Japan's Emergence as a Modern State - 60th anniv. ed.
336 pages, 6 x 9
Release Date:01 Oct 2007

Japan's Emergence as a Modern State - 60th anniv. ed.

Political and Economic Problems of the Meiji Period

UBC Press
Originally published in 1940 by the Institute of Pacific Relations
(IPR), this classic work by a leading 20th-century Japanologist has an
enduring value. Japan's Emergence as a Modern State
examines the problems and accomplishments of the Meiji period
(1868-1912). This edition includes forewords by: R. Gordon Robertson, a
former member of the Canadian Department of External Affairs; Len
Edwards, the present Canadian ambassador to Japan; and William L.
Holland, former secretary-general of the IPR; as well as a preface and
introduction by Lawrence Woods. Also included are 10 short essays by
leading Canadian, Japanese, and American scholars of Japanese politics,
history, and economics,
As provocative a touchstone as we will ever have for understanding the early encounter of Western historians with 'Japan's emergence as a modern state.'  The book is an invaluable resource; its republication emphasizes Norman's significance as an interpreter of Japan's history and culture. John W. Dower
E. Herbert Norman (1909-57) joined the CanadianDepartment of External Affairs after his studies and was posted toJapan in 1940-42. In 1946 he returned as part of the Allied occupationteam. Accused of Communist sympathies and hounded by Joseph McCarthy,he committed suicide while posted as ambassador to Egypt.Lawrence T. Woods (editor) teaches internationalstudies at the University of Northern British Columbia.

Forewords / R. Gordon Robertson,  Len Edwards, and WilliamL. Holland

Editor's Preface

Introduction: The Contemporary Relevance of Herbert Norman'sEmergence / Lawrence T. Woods

Japan's Emergence as a Modern State


Author's preface

I. Introduction

II. The background of the Meiji restoration

The decay of feudalism

The forcing of the closed door

III. The restoration

Historical background of the feudal-merchant coalition

The clan monopoly system and its effects on feudal-merchantrelations

Introduction of capitalism into the clans

The feudal-merchant alliance and the Meiji restoration

Origin of the modern bureaucrat in the movement for clan reform

The agrarian movement in the early Meiji period (1868-77)

The lower samurai as leaders of the Meiji restoration

The split over a Korean expedition Continued opposition to thegovernment ends in civil war

Anti-feudal policy of the Meiji government: Its attitudes toward thefeudal daimyo and landlord class

Conclusion: Factors which conditioned the establishment of a modernstate in Japan

IV. Early industrialization

Production and circulation of commodities

Division of labour

Accumulation of capital

European and Japanese mercantilism compared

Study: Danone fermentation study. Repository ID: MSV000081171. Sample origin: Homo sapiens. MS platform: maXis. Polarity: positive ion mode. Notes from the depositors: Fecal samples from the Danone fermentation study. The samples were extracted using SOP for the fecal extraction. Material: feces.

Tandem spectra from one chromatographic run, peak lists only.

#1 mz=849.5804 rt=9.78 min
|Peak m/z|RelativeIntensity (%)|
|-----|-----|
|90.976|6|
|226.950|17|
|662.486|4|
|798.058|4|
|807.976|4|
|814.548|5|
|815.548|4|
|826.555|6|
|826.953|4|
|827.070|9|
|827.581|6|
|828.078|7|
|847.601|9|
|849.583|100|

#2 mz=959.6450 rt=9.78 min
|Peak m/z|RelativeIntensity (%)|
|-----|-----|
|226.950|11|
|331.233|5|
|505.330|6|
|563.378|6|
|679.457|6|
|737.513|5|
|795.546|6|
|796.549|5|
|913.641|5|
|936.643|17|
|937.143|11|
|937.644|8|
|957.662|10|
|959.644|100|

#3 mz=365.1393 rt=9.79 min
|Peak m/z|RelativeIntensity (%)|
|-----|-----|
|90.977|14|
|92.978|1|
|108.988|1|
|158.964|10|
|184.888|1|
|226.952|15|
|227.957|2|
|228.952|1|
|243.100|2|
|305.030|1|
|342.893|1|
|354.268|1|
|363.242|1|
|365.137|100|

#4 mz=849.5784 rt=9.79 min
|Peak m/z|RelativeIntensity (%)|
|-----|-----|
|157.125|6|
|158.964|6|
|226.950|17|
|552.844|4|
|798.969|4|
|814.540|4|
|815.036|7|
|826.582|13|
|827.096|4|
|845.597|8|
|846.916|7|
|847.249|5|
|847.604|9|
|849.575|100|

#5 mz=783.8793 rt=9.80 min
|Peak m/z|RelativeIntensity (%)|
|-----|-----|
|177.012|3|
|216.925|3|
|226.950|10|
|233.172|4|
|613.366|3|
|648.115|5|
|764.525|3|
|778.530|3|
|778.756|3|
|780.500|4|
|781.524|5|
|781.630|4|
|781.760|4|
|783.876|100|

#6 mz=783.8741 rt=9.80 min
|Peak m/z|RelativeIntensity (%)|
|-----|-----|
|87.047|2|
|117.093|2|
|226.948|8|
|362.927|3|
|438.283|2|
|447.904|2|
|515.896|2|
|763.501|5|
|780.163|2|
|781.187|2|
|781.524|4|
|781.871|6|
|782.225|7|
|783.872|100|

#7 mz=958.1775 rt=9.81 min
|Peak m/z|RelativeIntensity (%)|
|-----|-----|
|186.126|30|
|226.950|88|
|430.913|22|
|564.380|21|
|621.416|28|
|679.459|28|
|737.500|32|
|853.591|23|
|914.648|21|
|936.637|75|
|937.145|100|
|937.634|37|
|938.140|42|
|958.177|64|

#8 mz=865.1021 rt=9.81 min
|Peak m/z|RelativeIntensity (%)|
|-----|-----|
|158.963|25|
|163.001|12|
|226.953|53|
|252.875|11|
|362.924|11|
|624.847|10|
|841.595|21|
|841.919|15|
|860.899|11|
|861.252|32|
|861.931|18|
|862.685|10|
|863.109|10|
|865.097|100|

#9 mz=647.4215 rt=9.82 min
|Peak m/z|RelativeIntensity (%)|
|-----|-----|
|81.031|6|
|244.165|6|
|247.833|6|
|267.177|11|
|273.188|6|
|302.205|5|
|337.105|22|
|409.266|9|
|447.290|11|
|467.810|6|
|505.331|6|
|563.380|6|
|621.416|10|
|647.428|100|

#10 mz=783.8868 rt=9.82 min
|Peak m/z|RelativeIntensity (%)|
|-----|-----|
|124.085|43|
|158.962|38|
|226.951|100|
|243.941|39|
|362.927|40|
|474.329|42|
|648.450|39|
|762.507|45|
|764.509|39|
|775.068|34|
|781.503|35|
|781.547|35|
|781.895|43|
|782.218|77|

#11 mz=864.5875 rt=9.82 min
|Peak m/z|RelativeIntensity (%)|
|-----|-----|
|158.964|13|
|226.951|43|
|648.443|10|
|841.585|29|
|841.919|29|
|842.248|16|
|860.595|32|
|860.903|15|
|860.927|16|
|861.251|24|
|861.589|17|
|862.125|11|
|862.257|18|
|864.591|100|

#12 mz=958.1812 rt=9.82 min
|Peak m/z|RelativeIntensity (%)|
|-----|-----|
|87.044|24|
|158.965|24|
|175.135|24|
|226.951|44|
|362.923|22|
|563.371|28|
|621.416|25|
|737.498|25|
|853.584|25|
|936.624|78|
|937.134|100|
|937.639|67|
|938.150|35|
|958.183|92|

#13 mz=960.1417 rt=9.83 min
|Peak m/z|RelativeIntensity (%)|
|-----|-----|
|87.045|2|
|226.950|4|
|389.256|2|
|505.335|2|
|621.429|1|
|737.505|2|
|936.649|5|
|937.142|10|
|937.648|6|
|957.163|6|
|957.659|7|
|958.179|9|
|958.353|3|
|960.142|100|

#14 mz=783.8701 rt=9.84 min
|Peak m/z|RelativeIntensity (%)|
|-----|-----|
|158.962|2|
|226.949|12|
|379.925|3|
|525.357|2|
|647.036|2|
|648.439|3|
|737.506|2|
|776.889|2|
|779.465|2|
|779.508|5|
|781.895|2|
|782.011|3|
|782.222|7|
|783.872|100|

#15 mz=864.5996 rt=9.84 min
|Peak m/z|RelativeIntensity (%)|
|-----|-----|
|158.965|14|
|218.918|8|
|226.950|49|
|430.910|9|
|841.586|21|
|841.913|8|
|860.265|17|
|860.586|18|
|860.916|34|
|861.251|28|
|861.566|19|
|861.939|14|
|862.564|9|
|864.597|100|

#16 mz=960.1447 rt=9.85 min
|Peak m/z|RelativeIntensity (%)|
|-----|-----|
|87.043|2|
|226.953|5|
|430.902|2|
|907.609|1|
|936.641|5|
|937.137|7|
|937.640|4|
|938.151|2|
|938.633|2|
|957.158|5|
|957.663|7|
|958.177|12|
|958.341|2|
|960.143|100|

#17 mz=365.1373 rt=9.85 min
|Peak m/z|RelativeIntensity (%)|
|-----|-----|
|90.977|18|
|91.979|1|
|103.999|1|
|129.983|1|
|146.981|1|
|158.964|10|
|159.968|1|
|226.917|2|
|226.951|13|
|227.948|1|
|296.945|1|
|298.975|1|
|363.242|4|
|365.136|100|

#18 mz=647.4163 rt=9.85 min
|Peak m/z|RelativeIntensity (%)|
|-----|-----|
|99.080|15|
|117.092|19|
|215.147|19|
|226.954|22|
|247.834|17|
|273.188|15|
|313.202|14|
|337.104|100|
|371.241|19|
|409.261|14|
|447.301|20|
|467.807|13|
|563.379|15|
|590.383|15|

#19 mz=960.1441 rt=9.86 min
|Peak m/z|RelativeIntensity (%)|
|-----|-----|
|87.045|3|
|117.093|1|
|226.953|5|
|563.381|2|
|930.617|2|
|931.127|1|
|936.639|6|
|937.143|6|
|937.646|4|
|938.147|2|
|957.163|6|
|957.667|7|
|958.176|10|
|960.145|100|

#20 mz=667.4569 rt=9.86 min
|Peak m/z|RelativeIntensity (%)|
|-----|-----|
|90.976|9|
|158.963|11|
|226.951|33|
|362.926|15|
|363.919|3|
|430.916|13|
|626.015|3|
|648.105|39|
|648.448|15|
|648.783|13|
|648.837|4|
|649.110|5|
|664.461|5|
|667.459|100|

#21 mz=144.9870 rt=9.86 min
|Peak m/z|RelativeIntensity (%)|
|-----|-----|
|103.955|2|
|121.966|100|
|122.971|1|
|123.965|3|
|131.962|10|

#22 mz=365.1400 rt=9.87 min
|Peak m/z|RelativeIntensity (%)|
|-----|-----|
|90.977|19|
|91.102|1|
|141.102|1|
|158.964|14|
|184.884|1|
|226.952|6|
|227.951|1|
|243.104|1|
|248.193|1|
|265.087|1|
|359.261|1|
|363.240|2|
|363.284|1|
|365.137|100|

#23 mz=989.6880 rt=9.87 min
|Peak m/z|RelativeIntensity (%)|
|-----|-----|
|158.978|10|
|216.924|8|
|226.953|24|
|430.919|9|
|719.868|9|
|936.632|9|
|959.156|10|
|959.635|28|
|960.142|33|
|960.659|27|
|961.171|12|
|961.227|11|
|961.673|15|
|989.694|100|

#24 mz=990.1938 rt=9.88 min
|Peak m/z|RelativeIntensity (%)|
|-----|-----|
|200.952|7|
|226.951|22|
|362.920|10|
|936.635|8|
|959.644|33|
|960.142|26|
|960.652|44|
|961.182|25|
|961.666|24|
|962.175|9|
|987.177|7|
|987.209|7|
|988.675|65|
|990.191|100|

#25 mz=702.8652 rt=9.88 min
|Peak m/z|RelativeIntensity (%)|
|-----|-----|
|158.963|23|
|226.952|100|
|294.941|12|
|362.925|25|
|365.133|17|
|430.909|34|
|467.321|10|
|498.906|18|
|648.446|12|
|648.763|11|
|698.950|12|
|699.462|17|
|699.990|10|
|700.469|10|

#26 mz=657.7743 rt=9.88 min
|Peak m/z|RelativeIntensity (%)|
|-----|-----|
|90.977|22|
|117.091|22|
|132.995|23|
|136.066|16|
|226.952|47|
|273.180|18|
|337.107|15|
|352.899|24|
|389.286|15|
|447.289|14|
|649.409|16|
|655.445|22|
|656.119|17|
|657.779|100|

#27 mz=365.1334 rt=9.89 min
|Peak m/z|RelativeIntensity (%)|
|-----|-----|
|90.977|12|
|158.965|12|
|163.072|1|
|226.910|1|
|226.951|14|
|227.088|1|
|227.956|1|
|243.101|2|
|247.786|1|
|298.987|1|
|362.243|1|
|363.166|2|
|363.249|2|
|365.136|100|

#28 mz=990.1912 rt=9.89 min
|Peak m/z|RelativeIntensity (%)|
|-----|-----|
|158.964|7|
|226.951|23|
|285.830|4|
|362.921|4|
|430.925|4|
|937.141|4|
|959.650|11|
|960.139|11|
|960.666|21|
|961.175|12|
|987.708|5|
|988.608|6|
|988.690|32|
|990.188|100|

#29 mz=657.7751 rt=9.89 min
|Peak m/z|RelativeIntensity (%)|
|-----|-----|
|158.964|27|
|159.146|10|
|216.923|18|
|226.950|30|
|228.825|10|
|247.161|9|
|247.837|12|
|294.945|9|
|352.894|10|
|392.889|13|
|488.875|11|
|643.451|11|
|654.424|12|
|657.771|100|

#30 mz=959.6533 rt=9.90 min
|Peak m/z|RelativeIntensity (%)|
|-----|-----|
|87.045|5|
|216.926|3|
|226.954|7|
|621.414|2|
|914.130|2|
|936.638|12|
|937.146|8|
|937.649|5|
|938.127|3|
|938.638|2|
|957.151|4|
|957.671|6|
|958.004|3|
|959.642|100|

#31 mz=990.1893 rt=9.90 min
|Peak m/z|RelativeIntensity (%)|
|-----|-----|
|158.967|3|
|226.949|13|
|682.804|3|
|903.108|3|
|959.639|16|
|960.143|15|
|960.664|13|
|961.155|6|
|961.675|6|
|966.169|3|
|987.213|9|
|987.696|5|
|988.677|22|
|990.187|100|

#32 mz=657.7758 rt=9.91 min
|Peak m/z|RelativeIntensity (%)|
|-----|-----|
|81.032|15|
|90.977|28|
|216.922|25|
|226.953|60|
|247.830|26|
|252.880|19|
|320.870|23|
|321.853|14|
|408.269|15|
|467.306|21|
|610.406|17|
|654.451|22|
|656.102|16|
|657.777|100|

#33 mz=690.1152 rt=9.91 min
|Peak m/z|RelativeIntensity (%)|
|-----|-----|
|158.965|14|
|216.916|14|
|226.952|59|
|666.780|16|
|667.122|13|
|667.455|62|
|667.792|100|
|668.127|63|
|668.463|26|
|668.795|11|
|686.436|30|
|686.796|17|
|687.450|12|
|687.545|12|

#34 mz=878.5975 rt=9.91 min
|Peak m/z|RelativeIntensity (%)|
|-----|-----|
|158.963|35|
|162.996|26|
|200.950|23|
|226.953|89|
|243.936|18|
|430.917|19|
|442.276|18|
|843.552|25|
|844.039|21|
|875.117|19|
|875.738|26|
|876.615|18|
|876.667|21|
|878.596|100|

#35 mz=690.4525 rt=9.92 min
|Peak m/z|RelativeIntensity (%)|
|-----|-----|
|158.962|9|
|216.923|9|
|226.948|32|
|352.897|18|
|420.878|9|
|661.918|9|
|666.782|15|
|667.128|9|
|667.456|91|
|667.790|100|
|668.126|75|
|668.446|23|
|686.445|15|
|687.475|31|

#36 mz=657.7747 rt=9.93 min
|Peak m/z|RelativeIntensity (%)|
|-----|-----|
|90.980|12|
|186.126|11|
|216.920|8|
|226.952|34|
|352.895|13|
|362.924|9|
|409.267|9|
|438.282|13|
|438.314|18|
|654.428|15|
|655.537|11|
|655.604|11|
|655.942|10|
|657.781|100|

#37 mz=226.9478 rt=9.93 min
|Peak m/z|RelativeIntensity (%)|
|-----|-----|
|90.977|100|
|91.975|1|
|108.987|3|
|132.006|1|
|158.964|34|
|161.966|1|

Predominance of banking capital in Japan

Role of foreign capital in early Japanese industrialization

The history and influence of strategic industries

Starting point of Japanese industrialization conditioned by militarynecessity

Change in industrial policy and the law for the transfer ofgovernment factories

The key industries and the bureaucracy

V. The agrarian settlement and its socialconsequences

The trend toward private ownership in land

Land tax revision of 1873

Dispossession of the peasantry

Comparison of peasant dispossession and its effects in Japan andEngland

Minute-scale farming in Japan: Its cause and effects

Social character of the Japanese tenant farmer

The question of a stagnant surplus population and the creation ofthe labor market

Creation of a home market and its limitations

VI. Parties and politics Agrarian movement of the secondperiod, 1877-83, and rise of the Liberal Party (Jiyuto)

Outline of early political societies and parties

The government policy toward political parties

New shift of agrarian revolt following dissolution of jiyuto in1884

Strengthening of the state: The constitution of 1889

Political parties and the Diet Foreign policy and internationalrelations

How the struggle for national independence inevitably led toexpansion

The position of a Liberal opposition and the question of"military versus civil" in the Japanese government


Selected bibliography on Meiji Japan


1. The Importance of Rereading E.H. Norman / Herbert P.Bix

2. On Norman's Emergence / Roger Bowen

3. The Historian in His Times: E.H. Norman and Japan / John W.Dower

4. E.H. Norman's Emergence and the IPR / Paul F.Hooper

5. Emergence in Context / John F. Howes

6. The State of Japanese Political Studies: Lessons from E.H. Norman/ Patricia Maclachlan

7. Emergence and After / Nagao Ryuichi

8. Emergence as History / George M. Oshiro

9. E.H. Norman and Japan's Emergence as a Neo-Modern State /M. William Steele

10. An Economic Aspect of the Meiji Restoration / TsuruShigeto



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